Title: An Irish Country Village
Author: Patrick Taylor
Genre: Contemporary fiction, Irish fiction
Rating: 4 out of 5 stars
Source: Print copy from my personal library
First line: Barry Laverty- Doctor Barry Laverty – heard the clattering of a frying pan on a stove and smelled bacon frying.
An Irish Country Village picks up Dr. Barry Laverty’s story right where we left off at the end of An Irish Country Doctor. He is considering Dr. O’Reilly’s offer to stay on as partner, is falling in love with Patricia, and is starting to feel at home among the oddball residents of Ballybucklebo. Then one of Barry’s patients dies suddenly, and he is eyed with suspicion by the very patients who hailed him as friend just days ago. He is also falling hard for Patricia, who has applied for an engineering scholarship that would take her to England. As Barry awaits the results of a post-mortem that will either exonerate him or expose a deadly mistake, as well as Patricia’s examination results that could take her far away, he is faced with a decision about his future.
I thoroughly enjoyed this second visit to Ballybucklebo – reading it was like settling down for a long conversation with an old friend. I especially appreciated that the story picked right up where we left off, which made it easy to remember what had happened in book one. The village in itself is a character, but it is the personalities that people it who make Ballybucklebo a place I’d like to visit. Long after finishing the book, I can see these people in my mind’s eye: buck-toothed Donal and his psychedelic bike; Maggie, with her phantom headaches that appear a few inches above her head; Kinky, the woman who runs the doctors’ home – and lives; and, of course, bigger-than-life Dr. Fingal Flahertie O’Reilly, whose brashness and bluster fails to hide how much he loves his village and its residents.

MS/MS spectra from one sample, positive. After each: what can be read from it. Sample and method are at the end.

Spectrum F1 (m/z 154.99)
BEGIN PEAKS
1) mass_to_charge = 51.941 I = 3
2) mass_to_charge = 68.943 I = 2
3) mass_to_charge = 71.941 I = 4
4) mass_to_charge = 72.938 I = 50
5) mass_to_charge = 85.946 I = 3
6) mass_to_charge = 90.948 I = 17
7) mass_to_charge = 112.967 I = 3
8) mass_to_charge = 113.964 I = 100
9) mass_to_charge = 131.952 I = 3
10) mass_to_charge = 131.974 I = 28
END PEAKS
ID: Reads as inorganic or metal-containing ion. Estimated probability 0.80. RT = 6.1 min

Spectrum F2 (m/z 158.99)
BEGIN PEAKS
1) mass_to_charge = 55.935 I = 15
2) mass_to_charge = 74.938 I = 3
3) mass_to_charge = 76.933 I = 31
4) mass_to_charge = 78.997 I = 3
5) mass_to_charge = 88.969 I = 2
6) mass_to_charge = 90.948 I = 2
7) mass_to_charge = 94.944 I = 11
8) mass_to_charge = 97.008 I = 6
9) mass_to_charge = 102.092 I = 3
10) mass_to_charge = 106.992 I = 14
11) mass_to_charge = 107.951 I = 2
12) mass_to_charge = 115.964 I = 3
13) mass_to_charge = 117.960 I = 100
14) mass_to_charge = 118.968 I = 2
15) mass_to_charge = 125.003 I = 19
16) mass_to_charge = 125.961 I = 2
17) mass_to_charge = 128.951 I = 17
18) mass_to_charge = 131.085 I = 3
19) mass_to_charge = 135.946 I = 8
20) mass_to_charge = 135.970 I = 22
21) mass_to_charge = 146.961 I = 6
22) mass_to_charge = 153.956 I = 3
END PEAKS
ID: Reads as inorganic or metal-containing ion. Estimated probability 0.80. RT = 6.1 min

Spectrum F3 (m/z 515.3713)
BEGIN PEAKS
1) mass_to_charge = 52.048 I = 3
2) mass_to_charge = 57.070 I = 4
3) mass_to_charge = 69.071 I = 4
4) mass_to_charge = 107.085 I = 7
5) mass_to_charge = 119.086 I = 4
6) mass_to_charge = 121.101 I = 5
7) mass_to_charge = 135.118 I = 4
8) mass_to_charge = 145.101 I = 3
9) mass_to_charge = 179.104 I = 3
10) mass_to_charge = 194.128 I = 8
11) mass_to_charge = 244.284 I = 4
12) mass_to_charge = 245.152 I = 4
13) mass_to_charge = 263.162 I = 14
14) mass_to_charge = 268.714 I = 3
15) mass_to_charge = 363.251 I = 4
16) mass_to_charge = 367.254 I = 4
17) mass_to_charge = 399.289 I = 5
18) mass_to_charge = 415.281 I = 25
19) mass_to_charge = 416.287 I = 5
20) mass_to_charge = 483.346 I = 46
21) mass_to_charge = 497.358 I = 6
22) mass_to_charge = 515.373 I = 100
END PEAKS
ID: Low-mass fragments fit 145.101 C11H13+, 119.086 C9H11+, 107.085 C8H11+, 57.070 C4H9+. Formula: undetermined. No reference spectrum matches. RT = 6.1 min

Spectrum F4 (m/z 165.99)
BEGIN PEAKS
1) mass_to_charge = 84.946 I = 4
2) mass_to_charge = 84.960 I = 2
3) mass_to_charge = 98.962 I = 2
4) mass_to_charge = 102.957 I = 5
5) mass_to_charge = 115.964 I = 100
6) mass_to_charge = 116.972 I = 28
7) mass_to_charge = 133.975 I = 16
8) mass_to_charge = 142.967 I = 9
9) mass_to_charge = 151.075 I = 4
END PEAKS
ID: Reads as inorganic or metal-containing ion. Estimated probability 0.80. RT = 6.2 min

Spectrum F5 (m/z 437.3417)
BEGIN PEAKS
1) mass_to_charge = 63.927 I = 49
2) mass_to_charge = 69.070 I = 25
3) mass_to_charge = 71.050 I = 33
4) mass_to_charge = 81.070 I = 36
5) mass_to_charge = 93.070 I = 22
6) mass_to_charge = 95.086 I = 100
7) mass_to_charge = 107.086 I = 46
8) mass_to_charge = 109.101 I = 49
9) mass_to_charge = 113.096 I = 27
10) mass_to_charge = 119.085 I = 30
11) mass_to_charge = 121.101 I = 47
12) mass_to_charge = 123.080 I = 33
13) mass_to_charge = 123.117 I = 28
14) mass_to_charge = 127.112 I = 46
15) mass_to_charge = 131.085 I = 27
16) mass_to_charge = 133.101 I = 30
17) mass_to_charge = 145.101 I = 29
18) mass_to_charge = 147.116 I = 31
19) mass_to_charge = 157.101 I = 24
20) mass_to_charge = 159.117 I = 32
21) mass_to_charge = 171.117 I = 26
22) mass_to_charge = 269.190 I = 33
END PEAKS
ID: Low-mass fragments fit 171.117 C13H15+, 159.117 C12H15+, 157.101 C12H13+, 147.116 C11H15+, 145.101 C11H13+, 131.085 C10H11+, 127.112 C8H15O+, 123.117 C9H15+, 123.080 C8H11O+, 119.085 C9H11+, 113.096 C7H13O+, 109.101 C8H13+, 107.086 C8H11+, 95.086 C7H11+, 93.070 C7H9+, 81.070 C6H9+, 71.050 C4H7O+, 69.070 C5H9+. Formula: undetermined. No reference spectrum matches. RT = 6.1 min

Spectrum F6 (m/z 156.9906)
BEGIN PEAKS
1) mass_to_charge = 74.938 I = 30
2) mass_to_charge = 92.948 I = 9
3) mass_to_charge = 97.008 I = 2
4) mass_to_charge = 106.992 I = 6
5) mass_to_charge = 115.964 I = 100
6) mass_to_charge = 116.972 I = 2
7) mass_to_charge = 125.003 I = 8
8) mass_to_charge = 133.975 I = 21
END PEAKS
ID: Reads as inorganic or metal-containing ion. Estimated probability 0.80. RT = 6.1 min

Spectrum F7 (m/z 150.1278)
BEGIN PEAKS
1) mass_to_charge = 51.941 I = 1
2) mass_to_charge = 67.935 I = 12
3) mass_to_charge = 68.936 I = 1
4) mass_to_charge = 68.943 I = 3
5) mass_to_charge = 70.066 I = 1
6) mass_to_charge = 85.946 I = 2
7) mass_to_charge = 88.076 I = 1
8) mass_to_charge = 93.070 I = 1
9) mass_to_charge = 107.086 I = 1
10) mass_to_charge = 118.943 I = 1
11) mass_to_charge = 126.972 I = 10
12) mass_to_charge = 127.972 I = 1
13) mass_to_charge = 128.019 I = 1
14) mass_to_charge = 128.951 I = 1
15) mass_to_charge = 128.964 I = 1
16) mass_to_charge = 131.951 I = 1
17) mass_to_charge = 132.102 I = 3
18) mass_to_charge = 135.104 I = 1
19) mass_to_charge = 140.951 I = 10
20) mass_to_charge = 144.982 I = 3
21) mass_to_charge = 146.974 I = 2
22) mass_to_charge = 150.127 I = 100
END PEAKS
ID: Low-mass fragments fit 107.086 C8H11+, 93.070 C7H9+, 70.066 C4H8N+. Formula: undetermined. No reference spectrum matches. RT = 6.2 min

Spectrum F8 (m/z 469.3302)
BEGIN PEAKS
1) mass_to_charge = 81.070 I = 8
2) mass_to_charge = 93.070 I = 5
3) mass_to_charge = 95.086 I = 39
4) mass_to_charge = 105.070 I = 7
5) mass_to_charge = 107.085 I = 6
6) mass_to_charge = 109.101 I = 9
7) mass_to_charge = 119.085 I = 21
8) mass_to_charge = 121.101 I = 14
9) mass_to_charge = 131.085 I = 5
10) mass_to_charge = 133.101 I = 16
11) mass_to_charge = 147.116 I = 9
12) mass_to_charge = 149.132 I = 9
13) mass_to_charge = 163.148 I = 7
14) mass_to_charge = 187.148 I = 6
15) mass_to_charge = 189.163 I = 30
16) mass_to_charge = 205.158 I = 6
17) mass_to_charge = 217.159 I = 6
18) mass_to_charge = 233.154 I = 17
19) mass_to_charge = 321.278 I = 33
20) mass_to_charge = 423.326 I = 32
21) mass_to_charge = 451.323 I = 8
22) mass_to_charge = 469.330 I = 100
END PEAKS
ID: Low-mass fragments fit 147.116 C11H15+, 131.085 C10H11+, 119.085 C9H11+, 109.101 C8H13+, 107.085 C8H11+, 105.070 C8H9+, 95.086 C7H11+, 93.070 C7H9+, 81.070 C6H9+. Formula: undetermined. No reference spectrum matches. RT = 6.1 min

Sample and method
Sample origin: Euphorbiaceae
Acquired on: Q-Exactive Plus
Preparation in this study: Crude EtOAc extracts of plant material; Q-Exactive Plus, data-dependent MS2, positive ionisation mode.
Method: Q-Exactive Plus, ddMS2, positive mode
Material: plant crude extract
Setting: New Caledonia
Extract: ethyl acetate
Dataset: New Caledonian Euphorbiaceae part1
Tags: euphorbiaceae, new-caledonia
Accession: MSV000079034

The romance between Barry and Patricia is a continuing thread that runs throughout the book, and I appreciated the fact that it wasn’t wrapped up in a neat little bow. It moved along amidst the complications you would expect when merging two people who have career paths chosen and laid out before them. Barry’s reaction to Patricia’s aspirations is refreshing for the time period (1960s), one in which most men, especially in Ireland, expected their wives to stay at home and have no other career than caring for family and household.
I am very happy that Patrick Taylor has continued to write of Barry’s sojourn in Ballybucklebo. I will be listening to the audiobook edition of An Irish Country Christmas as soon as it arrives on the hold shelf at the library, and then I have a review copy of his latest, An Irish Country Courtship, waiting on the shelf.